Saw * 1/2
Starring Cary Elwes, Danny Glover, Leigh Whannell, Monica Potter. Directed by James Wan.
100 minutes. Rated R for strong grisly violence and language.
A sadistic serial killer is abducting morally wayward people and forcing them to play macabre games for their own survival. Opens Friday in area theaters.
You know there is something terribly wrong with a horror movie when it makes the audience laugh.
No, not the kind of laughing that comes when the scary movie has the words "scary" and "movie" in the title. Or the nervous tittering you hear when the audience -- like the doomed, clueless ingenue -- jumps when she brushes against a cob web, ignorant of the fact that there's a psychopath on the other side of the door.
No. We're talking that snarky snickering that only comes with horrifyingly bad acting.
In "Saw," the much-anticipated debut film by James Wan and Leigh Whannell, it is Cary Elwes who commits the crime of hacking away at his lines like some script-hating Freddy Krueger. For his role as Lawrence Gordon, a doctor with a dirty secret, Elwes creates an affected, impossible-to-place accent that severs the audience's suspended disbelief from its tenuous cord and sends it plummeting to the ground with a resounding thud. Watching Elwes mince and stagger and drag himself across this movie makes one wish he'd taken the wrong goblet from Wallace Shawn in "The Princess Bride." It is clear from this hatchet job that Elwes should stick to fairy tale films like "Bride," "Robin Hood: Men in Tights" and "Ella Enchanted." Please. Someone. Call his agent.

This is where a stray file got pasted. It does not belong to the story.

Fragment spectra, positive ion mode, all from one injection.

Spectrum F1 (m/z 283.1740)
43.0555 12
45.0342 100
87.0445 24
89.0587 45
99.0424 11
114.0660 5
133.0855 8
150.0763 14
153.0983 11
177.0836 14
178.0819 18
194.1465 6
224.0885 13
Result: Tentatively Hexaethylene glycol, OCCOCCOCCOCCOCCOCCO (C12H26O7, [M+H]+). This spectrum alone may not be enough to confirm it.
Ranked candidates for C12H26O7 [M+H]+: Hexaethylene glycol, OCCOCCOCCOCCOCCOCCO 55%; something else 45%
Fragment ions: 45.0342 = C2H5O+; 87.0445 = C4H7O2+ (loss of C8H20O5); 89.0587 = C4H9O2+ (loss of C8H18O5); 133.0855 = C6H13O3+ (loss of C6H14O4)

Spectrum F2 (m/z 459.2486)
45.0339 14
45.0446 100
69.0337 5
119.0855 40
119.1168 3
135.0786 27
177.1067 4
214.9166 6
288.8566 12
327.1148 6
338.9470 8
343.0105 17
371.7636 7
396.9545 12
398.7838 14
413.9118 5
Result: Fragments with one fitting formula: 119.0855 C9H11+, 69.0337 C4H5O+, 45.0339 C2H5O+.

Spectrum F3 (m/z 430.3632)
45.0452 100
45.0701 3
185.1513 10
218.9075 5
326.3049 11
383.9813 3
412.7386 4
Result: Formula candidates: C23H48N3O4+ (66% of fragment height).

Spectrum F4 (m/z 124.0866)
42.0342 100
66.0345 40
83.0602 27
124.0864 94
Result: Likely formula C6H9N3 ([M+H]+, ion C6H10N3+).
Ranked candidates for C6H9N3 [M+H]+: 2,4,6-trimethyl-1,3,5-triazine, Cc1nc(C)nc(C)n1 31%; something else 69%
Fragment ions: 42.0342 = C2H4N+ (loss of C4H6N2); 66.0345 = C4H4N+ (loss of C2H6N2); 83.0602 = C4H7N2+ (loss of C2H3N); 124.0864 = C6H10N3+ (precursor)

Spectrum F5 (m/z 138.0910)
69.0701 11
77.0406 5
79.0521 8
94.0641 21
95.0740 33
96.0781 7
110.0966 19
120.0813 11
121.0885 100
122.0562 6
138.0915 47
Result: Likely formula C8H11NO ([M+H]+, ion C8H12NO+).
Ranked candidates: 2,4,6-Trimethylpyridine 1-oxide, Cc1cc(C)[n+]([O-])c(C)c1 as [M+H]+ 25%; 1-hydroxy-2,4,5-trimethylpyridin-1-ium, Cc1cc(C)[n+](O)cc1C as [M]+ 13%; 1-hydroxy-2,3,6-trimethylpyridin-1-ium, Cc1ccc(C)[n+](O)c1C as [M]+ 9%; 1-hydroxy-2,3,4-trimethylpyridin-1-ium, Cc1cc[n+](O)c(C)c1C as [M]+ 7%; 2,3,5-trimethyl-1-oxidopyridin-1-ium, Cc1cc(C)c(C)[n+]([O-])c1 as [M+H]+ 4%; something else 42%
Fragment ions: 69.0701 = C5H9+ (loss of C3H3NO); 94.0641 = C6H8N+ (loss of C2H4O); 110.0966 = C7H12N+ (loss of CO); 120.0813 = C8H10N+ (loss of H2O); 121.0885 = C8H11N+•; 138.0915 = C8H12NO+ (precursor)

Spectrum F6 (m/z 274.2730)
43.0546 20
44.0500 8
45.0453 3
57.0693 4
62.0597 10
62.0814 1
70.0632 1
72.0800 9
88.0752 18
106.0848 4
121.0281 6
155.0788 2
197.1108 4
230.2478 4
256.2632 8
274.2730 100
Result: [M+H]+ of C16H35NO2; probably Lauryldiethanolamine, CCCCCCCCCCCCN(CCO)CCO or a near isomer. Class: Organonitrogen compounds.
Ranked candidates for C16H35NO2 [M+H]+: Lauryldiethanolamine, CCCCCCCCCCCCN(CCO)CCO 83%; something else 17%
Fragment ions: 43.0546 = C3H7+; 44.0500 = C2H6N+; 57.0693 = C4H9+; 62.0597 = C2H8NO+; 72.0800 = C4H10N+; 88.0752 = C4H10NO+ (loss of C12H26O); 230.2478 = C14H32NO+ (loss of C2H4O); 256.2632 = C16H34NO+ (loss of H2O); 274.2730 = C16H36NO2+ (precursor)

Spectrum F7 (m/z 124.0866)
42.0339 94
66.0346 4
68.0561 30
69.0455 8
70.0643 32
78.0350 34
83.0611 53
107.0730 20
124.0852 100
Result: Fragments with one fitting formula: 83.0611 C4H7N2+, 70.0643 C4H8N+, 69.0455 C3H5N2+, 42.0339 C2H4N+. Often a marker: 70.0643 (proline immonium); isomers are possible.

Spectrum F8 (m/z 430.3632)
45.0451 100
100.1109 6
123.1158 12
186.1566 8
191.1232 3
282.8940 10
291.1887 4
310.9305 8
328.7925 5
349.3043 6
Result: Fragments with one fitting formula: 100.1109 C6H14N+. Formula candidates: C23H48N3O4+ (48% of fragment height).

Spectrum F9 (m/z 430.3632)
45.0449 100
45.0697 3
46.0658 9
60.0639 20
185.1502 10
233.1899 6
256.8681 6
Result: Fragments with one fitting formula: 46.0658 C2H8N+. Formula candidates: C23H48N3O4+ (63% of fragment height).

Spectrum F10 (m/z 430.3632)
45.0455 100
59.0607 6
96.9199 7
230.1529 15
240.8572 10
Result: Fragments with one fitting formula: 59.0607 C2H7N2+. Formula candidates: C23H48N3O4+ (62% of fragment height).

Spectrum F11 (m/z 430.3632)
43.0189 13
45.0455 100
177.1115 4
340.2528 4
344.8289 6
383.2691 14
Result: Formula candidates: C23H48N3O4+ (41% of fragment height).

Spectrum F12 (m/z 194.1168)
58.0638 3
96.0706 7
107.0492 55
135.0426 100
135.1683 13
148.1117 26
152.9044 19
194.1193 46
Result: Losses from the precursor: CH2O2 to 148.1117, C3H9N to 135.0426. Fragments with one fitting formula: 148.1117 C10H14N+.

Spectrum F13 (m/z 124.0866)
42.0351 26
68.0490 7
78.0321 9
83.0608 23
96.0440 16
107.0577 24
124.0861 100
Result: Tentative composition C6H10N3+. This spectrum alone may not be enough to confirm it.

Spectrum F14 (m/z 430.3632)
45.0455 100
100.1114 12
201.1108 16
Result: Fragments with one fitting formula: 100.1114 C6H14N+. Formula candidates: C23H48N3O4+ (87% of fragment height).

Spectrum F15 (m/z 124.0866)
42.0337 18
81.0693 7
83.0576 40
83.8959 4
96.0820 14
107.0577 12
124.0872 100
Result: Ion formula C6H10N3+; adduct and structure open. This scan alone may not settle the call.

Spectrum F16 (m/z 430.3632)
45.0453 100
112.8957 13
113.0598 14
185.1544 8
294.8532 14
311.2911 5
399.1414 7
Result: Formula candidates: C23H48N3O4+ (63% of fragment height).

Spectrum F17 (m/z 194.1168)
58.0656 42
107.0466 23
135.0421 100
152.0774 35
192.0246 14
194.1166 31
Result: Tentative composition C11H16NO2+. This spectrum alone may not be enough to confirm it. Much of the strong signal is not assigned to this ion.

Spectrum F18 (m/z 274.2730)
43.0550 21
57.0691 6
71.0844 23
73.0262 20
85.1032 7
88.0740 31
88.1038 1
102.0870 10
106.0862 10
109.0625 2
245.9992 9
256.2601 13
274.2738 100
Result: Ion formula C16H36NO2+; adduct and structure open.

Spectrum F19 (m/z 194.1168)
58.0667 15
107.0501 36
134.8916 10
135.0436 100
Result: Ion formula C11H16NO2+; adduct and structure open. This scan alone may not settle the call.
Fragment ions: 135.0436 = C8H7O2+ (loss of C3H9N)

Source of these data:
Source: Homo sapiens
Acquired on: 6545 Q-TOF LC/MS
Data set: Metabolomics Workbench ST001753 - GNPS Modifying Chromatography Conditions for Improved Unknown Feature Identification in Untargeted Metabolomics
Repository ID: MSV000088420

Elwes' co-star, Whannell, who plays the sniveling, sneaky photographer Adam, is no Olivier himself, but at least he can blame his failings on inexperience. One could argue that his complete inability to render emotion though facial expression demonstrates Whannell's ability to get into character. Others would beg to differ.
All this unconvincing acting is a real shame, because underneath it lies a screenplay (by Whannell, who might want to stick to writing) that had real potential. Compared by some with the slick thriller "Seven," "Saw" is a tight, tense story about a serial killer -- the Jigsaw Killer -- who targets his victims based on wrongs they have committed, mostly against him. His victims are drugged and put into perilous situations, and then challenged to save themselves by sacrificing the life of another.
Victims Elwes and Whannell find themselves in a disgustingly dank and filthy bathroom, shackled at the ankle to huge, rusty dripping pipes. A corpse lies between them in a pool of blood, a mini-cassette player and a gun in his hands. Their challenge is to work together to escape, something these chronically duplicitous men are barely capable of doing.
From this compelling opening, Wan shifts to a series of flashbacks, in which Elwes' Dr. Gordon recalls being questioned by the police as a suspect in the first murder. He recounts the dogged pursuit by Detective David Tapp (Danny Glover), a vigilant cop played with a deft subtly that makes Elwes' work all the more laughable. But then, Glover could have sent in his performance via Instant Messenger and still been more convincing that his co-stars.
Poor pacing is another weakness. In the first 45 minutes, there is only one grisly blood-and-entrails scene. Some low-grade anxiety builds as the climax approaches, but it is only during in the last 15 minutes or so that the edge-of-your-seat material comes into play. And like one of those 60 mph twisting, looping roller coasters with 100-foot drops, the action happens so quickly and intensely that the effect is lost. On the other hand, that rapid resolution is quite effective at deflecting attention from the story's inconsistencies and loose ends.
But then, so do the audience's guffaws.